Following clinical trials with health professionals and having over 100 women test the prototype product, the Elvie kegel trainer was officially launched in 2015.
Celebrity Charity: Celebrity endorsement: The ‘stardust’ effect
The first thing the firm had to do was educate the market and spread awareness about pelvic floor training. The product was launched in various boutique gyms and spas across London and feedback was collated.
Social media influencers were given the product to review and, slowly but surely, a conversation started to grow across platforms such as Instagram and Facebook. But it was the backing of actress, businesswoman and wellness advocate Gwyneth Paltrow on her lifestyle website Goop, that really helped build traction for the Elvie trainer.
Tania adds: ‘We knew she would like it because she is into health and wellness. Goop gave the product a rigorous review process and loved it. They have been great fans of Elvie ever since. Having that “stardust effect” was a huge bonus.
‘The hardest part of launching a product is always those three months before the product launch because you don’t know how customers are going to react but it’s so rewarding on the flip side after the launch when you’re getting such great feedback.’
With a wearable breast pump and kegel trainer already in its offering, Elvie says it is committed to ‘talking candidly about women’s bodies in order to give them the products they deserve’
In 2017, the company went on to raise £4.6million from a series of angel investors and its second product, the Elvie breast pump, was launched the following year. It also announced a strategic partnership with the NHS to allow millions of women to access the kegel trainer.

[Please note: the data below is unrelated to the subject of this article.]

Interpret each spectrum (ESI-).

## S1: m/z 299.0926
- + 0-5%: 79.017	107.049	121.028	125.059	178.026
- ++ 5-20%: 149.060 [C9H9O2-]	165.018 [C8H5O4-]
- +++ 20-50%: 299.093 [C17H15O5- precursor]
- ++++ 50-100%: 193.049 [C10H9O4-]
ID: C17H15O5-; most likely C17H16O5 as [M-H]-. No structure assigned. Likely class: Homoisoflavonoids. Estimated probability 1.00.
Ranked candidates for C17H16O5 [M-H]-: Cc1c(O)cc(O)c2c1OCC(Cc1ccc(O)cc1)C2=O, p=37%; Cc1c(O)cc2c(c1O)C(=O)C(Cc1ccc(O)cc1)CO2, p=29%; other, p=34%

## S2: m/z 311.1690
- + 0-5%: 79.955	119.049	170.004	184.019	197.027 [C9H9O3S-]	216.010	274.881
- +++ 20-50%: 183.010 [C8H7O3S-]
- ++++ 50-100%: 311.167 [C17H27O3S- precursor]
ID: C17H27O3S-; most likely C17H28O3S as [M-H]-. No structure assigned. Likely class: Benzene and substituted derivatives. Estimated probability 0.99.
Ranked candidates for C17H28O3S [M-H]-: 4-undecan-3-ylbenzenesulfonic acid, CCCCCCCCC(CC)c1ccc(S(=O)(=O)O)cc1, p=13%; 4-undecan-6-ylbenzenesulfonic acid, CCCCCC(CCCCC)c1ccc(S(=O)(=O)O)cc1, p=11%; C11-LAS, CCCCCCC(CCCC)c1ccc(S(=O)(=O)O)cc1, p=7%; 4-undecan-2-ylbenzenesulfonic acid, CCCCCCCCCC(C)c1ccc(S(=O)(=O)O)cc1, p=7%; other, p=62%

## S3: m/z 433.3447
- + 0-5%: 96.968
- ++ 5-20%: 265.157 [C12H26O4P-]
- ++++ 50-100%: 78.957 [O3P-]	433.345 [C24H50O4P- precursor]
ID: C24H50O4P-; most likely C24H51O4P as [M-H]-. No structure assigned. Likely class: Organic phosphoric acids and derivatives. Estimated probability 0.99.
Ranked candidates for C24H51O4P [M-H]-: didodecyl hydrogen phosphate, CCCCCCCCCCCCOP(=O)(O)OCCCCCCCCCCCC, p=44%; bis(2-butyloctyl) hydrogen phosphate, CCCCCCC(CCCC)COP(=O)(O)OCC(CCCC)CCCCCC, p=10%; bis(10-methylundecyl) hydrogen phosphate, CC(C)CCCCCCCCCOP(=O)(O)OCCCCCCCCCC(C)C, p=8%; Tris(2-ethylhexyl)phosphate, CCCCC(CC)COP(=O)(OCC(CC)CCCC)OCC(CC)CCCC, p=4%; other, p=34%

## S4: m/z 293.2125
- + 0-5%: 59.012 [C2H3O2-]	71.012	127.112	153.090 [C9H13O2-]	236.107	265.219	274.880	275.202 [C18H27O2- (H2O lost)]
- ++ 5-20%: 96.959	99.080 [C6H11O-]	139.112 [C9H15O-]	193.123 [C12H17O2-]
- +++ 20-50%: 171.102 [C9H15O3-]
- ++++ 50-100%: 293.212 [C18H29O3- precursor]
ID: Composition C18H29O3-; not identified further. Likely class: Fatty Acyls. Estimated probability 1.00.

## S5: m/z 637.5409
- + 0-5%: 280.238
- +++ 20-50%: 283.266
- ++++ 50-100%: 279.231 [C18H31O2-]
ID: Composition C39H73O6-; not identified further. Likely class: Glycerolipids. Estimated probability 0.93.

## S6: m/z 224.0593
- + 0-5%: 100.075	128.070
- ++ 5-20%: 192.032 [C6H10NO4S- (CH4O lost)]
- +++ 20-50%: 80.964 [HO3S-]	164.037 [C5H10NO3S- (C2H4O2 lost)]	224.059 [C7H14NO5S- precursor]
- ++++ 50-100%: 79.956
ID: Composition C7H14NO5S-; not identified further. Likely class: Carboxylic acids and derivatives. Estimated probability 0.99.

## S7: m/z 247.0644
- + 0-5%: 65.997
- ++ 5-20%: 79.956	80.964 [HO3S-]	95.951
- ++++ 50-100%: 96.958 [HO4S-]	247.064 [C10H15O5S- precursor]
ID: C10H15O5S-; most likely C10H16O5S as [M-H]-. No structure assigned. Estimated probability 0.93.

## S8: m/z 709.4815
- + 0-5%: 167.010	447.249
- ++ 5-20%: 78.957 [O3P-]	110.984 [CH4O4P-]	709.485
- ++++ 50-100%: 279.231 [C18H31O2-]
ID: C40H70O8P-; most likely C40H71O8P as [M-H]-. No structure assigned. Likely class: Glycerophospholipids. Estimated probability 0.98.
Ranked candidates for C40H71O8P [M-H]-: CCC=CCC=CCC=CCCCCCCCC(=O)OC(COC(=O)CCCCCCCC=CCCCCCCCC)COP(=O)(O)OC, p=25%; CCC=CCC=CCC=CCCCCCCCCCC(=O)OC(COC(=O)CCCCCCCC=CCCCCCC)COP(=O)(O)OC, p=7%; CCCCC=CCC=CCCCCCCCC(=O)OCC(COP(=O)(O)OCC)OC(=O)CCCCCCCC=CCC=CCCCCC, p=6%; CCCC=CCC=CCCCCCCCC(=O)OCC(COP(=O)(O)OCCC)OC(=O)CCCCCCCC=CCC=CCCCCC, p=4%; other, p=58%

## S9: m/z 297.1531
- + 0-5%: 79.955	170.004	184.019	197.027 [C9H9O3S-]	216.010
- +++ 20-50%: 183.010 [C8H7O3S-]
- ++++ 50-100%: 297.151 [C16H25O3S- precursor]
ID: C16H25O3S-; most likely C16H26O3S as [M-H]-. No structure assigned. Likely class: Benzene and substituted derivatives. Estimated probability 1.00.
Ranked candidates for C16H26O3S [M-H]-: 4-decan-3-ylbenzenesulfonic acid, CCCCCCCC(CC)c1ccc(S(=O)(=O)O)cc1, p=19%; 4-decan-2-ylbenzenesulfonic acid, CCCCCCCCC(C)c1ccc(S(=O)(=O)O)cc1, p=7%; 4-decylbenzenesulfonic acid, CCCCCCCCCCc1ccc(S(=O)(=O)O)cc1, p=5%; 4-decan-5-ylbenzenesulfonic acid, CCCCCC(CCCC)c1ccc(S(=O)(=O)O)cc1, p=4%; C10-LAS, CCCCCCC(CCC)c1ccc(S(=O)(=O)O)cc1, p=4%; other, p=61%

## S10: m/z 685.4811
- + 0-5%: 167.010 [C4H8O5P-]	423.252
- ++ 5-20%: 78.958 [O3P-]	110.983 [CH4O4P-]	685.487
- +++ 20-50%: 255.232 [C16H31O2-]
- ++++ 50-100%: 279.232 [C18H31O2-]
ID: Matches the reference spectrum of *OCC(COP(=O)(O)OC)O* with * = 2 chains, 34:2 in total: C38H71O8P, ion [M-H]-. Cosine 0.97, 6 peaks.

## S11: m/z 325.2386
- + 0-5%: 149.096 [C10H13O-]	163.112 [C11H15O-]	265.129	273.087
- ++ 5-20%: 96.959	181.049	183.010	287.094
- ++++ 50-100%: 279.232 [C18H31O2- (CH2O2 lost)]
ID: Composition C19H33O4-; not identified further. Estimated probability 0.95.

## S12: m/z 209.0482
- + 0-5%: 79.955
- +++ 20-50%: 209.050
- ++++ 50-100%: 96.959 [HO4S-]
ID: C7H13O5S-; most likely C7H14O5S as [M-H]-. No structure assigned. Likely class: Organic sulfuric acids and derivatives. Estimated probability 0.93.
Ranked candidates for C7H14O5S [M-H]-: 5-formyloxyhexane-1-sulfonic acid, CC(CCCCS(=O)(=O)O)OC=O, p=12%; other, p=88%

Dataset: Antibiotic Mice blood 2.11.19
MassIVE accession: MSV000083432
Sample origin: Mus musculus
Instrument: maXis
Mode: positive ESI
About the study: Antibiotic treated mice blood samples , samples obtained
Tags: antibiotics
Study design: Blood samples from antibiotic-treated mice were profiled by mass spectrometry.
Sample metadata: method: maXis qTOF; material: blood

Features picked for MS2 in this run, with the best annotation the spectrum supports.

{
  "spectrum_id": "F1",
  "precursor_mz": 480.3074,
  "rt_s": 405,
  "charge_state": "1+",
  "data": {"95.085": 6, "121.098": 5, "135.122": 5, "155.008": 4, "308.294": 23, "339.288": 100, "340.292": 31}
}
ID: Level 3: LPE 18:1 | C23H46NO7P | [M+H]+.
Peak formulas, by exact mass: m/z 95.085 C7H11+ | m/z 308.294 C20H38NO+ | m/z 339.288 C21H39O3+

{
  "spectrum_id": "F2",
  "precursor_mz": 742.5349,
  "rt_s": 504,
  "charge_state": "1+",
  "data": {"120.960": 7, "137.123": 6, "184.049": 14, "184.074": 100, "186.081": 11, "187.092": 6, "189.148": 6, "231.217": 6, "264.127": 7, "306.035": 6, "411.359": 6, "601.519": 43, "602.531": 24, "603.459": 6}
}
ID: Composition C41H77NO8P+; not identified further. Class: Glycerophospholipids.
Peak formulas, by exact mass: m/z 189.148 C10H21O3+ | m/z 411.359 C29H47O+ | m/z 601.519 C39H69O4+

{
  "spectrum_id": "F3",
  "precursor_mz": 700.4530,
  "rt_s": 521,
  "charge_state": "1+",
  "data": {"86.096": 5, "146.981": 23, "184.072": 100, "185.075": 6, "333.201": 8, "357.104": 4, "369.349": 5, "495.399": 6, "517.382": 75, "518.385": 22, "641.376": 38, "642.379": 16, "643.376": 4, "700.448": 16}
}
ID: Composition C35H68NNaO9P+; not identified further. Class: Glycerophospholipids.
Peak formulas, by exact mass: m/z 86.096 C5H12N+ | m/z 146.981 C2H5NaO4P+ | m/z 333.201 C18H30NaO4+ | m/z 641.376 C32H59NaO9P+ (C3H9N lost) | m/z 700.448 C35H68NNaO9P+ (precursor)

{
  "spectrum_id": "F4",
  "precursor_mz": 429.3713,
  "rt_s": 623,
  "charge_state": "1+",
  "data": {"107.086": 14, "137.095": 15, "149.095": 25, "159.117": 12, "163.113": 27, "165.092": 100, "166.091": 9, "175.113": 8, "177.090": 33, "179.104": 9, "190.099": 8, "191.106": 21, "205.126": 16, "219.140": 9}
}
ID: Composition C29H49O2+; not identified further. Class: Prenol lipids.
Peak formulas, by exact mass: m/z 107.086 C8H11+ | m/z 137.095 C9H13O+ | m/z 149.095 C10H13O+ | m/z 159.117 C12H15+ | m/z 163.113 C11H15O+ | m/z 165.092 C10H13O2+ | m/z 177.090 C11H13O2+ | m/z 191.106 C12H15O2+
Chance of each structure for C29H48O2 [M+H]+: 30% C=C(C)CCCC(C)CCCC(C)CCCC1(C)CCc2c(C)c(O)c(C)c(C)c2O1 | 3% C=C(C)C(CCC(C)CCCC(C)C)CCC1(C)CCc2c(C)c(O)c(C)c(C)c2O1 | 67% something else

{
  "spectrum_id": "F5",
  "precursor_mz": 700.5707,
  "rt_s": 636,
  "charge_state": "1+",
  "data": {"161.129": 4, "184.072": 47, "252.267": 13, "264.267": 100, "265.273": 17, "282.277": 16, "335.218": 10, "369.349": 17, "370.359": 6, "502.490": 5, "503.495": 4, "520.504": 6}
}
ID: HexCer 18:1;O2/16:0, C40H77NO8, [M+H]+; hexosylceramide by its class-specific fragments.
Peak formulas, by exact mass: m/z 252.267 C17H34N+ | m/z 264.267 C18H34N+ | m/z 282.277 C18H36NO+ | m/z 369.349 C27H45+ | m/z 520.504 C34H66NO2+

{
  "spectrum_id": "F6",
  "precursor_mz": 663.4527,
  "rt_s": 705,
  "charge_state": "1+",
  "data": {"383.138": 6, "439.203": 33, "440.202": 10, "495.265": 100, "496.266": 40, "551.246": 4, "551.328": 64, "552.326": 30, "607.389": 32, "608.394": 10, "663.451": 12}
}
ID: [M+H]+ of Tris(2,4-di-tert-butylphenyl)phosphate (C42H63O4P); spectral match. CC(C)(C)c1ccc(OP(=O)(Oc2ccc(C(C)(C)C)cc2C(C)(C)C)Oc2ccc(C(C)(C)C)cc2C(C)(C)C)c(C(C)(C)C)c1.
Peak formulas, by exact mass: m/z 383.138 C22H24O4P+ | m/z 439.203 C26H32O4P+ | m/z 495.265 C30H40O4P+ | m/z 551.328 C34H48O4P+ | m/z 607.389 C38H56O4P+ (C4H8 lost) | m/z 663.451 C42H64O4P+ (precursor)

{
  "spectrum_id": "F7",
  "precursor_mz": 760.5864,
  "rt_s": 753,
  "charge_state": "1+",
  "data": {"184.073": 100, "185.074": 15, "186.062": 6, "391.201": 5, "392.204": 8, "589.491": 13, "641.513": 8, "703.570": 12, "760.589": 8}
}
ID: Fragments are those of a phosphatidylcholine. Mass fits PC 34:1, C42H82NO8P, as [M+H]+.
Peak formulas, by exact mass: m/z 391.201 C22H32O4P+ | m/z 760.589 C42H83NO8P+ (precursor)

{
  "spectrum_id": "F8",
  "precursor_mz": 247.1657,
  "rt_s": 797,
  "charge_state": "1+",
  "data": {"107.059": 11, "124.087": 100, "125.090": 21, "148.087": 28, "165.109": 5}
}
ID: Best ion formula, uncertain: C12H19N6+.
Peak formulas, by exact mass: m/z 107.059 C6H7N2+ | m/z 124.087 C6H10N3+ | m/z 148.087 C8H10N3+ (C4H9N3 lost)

‘I have always been a campaigner for women’s health and recognised early on that the big game changer was going to be technology,’ says Tania. ‘I also realised the commercial potential was huge because nobody is innovating.
‘It’s a big, wide open space because lots of people think hardware is difficult to get investment for and because this was dealing with an intimate and taboo issue so nobody was going near it.
#FreetheFeed – April 2019
Free the Feed saw five inflatable breasts launched across the London skyline in a bid to ’empower women to feel safe and comfortable breastfeeding or pumping in public’ and to encourage the British public to support them breastfeeding in public.
Each boob, erected in Columbia Road, Village Underground, Ely’s Yard, Bethnal Green Road, and Shoreditch Grind, represented the diversity of women’s bodies, from skin tone and size to stretch marks and nipple hairs.
#LetFannyFly – August 2019
This year, Elvie planned to launch an incontinence awareness campaign via a pop-up at the Edinburgh Fringe alongside a vagina-shaped blimp to be tethered in Festival Square.
However the campaign was banned by the council and so Elvie launched a petition and the the blimp was tethered to a field outside the city, waiting for the opportunity to fly.
The petition gained thousands of signatures and nationwide support and while the council never backed down, millions of people turned their attention to the topic of incontinence during the Fringe.
‘When you think about consumer electronics for women, we have been so short-changed. Everything is pink or has to look like jewellery and most of the breast pumps out there are loud and uncomfortable.